June 1999, 38 pp.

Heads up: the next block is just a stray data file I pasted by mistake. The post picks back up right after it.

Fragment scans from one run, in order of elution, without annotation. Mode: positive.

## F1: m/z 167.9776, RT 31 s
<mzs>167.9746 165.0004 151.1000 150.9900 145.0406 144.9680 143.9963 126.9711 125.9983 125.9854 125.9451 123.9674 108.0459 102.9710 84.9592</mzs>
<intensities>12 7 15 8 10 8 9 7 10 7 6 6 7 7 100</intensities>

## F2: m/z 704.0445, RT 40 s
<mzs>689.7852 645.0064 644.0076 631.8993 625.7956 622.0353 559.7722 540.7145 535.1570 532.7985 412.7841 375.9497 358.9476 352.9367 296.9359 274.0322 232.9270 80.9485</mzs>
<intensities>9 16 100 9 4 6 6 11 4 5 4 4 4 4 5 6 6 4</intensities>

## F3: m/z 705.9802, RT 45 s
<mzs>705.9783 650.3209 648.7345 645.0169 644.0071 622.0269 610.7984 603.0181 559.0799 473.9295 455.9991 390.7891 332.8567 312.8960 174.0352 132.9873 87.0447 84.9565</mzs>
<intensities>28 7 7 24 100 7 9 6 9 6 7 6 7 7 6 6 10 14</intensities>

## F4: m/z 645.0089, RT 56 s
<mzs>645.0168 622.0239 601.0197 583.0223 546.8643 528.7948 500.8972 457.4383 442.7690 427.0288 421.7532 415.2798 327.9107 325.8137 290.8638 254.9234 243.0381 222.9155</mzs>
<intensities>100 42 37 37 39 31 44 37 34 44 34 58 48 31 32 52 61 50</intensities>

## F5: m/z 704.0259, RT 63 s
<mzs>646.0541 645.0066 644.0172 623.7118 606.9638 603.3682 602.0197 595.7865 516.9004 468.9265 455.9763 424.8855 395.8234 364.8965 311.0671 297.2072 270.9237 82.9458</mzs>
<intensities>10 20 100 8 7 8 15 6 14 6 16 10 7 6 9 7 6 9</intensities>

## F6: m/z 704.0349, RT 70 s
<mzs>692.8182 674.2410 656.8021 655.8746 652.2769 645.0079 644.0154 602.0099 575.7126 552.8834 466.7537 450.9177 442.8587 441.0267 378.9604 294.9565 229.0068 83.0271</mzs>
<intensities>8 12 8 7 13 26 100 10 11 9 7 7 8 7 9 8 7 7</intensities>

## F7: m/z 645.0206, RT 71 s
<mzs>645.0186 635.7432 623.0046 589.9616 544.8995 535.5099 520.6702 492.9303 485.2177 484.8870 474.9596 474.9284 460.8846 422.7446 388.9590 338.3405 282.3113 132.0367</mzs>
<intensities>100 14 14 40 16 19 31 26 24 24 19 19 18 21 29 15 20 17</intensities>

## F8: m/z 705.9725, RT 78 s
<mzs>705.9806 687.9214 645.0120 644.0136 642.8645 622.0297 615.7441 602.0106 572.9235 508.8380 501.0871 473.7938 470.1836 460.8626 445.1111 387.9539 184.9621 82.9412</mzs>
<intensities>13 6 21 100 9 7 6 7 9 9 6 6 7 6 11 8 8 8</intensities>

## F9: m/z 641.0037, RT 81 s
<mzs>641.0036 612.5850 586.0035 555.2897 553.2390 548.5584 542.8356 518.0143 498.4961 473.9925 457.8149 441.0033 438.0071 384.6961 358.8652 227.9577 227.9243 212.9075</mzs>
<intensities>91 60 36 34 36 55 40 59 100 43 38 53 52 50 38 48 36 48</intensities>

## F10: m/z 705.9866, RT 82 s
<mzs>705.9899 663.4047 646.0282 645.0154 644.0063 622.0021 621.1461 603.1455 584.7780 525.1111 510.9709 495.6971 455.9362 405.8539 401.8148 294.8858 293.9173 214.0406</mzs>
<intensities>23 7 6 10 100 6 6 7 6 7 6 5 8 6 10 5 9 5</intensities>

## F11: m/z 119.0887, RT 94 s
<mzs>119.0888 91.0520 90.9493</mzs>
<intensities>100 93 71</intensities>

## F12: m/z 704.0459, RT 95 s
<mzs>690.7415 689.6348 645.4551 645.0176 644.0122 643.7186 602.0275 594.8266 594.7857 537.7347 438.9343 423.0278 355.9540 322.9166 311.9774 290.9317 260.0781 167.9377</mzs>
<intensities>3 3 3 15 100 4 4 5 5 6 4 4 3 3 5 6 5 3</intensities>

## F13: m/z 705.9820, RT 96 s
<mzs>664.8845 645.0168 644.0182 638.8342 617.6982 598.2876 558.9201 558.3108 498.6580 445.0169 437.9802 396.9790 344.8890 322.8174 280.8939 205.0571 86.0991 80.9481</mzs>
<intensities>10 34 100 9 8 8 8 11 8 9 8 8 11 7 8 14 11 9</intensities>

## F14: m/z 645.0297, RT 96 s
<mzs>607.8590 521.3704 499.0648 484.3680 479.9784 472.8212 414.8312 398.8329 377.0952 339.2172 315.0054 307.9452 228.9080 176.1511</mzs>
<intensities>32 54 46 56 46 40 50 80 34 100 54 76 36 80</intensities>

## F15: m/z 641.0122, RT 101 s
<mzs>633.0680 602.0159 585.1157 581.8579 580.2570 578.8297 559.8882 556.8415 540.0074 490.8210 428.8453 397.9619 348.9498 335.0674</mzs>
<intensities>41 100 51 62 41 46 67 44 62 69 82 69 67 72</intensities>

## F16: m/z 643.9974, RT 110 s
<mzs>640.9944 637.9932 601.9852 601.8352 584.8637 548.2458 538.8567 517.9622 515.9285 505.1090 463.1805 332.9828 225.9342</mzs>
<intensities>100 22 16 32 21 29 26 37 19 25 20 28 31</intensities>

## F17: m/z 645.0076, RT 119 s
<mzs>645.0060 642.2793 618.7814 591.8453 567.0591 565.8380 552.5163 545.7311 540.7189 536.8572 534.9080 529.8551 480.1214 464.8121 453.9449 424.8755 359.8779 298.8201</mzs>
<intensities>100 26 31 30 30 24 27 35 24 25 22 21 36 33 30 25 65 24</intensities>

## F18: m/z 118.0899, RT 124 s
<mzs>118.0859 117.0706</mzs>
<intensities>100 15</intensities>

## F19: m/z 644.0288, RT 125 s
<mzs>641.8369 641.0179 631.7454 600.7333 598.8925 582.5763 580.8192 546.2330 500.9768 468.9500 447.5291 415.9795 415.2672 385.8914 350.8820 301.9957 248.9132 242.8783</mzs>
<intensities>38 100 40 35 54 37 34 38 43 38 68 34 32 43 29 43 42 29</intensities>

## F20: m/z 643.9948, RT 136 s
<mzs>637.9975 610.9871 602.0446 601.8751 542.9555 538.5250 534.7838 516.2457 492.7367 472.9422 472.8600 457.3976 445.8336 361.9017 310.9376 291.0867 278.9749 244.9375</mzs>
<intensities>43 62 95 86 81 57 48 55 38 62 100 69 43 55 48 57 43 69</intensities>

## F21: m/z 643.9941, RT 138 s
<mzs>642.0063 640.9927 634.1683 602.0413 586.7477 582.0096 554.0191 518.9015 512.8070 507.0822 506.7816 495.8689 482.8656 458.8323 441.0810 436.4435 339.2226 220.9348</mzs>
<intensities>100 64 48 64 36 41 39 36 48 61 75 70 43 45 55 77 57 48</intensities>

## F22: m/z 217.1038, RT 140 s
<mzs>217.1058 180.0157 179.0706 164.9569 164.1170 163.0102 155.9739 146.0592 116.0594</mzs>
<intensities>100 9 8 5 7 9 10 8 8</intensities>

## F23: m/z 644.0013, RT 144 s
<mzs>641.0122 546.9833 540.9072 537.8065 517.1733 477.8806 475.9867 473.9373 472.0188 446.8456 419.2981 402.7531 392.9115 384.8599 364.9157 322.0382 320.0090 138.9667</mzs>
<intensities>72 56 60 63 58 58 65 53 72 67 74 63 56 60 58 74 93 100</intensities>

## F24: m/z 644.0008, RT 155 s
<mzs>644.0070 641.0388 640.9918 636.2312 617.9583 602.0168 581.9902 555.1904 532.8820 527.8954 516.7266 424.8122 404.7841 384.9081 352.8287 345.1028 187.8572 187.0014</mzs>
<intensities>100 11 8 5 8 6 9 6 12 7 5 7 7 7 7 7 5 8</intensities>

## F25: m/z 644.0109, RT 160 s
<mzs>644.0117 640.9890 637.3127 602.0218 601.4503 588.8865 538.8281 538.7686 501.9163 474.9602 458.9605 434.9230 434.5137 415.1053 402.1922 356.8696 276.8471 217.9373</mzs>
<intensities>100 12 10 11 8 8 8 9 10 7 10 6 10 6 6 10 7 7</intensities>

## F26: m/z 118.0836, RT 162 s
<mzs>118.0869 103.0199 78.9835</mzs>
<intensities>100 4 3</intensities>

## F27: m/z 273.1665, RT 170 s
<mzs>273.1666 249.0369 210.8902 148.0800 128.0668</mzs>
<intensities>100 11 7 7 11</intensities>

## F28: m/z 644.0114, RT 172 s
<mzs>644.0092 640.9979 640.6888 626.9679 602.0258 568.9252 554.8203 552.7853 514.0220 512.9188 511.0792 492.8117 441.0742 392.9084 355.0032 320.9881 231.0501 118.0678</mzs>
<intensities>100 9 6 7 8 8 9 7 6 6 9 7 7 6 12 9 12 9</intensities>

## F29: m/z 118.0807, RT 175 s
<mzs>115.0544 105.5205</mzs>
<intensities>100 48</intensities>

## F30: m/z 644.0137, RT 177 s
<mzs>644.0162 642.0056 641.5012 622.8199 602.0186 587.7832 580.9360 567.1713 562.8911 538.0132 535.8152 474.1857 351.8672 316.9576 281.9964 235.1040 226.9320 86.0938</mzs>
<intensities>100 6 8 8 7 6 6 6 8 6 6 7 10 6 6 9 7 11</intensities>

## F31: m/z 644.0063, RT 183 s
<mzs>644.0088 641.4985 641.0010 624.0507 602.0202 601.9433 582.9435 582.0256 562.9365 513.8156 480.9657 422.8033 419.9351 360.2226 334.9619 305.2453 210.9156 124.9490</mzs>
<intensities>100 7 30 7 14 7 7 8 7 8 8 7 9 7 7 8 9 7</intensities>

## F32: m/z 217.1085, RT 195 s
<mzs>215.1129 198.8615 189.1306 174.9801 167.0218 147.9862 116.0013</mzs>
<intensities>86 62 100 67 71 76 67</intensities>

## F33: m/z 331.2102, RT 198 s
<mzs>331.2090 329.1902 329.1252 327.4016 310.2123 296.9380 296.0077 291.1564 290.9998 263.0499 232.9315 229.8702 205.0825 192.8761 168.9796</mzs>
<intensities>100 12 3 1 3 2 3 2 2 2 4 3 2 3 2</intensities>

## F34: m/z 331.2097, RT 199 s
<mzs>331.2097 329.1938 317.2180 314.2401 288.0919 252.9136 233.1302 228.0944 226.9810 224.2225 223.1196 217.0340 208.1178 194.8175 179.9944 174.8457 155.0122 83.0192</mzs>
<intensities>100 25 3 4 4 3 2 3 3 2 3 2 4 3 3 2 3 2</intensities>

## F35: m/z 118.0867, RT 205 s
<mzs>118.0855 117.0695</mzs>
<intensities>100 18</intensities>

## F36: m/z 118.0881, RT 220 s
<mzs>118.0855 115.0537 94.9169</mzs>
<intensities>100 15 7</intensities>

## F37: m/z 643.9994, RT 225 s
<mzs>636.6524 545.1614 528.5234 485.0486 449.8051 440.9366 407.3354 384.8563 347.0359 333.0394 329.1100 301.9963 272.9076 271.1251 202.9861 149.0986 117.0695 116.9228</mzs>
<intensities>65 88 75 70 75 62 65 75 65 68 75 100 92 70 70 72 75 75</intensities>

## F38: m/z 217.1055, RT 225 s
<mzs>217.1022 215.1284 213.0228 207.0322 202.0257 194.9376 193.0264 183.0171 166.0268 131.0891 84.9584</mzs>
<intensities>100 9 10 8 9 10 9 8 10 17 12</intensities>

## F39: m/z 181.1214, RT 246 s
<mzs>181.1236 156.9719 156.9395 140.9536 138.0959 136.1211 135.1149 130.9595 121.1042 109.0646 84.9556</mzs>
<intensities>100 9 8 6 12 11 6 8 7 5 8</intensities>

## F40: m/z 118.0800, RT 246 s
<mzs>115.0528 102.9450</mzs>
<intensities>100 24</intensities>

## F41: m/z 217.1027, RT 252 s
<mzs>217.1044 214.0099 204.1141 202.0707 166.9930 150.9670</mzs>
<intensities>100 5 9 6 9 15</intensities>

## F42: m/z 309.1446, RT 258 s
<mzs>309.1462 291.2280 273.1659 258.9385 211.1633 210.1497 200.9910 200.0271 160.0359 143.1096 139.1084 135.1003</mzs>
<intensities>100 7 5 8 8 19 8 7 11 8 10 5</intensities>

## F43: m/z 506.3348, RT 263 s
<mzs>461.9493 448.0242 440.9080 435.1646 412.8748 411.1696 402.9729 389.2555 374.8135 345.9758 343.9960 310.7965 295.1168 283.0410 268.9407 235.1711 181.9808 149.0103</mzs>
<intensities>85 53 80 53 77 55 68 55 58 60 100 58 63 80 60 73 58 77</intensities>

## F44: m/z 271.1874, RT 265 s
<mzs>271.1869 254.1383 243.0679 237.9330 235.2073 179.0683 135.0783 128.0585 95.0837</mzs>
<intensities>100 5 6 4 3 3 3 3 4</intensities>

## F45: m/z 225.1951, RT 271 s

Brightness temperatures derived from polar orbiting satellites are valuable for the evaluation of global climate models. However, the effect of orbital constraints must be accounted to ensure valid comparisons. As part of the AMIP II climate model comparisons, this study seeks to evaluate the bias of possible model output sampling strategies, and whether they can be practically implemented to provide meaningful comparisons with these satellite observations. We compare various sampling strategies with a proxy satellite data set constructed from model output and actual TOVS orbital trajectories, rather than with the observations themselves. To a large extent, this enables isolation of the sampling error from biases caused by deficiencies in the modeled climate processes. Our results suggest that the traditional method of calculating brightness temperatures from monthly mean temperature and moisture profiles yields biases from both nonlinear effects and the removal of the diurnal cycle, that may be unacceptable in many applications. However, our results also suggest that a brightness temperature calculation every six hours of the simulation provides substantially lower sampling biases provided that there are two or more properly aligned satellites. This is encouraging because it means for many applications modelers need not accurately mimic actual satellite trajectories in the sampling of their simulations. However, if only one satellite is available for comparison with simulations, more sophisticated sampling seems necessary. For such circumstances, we introduce a simple procedure that serves as a useful approximation to the rather complex procedure required to sample a model exactly as a polar orbiting satellite does the Earth.(pdf file)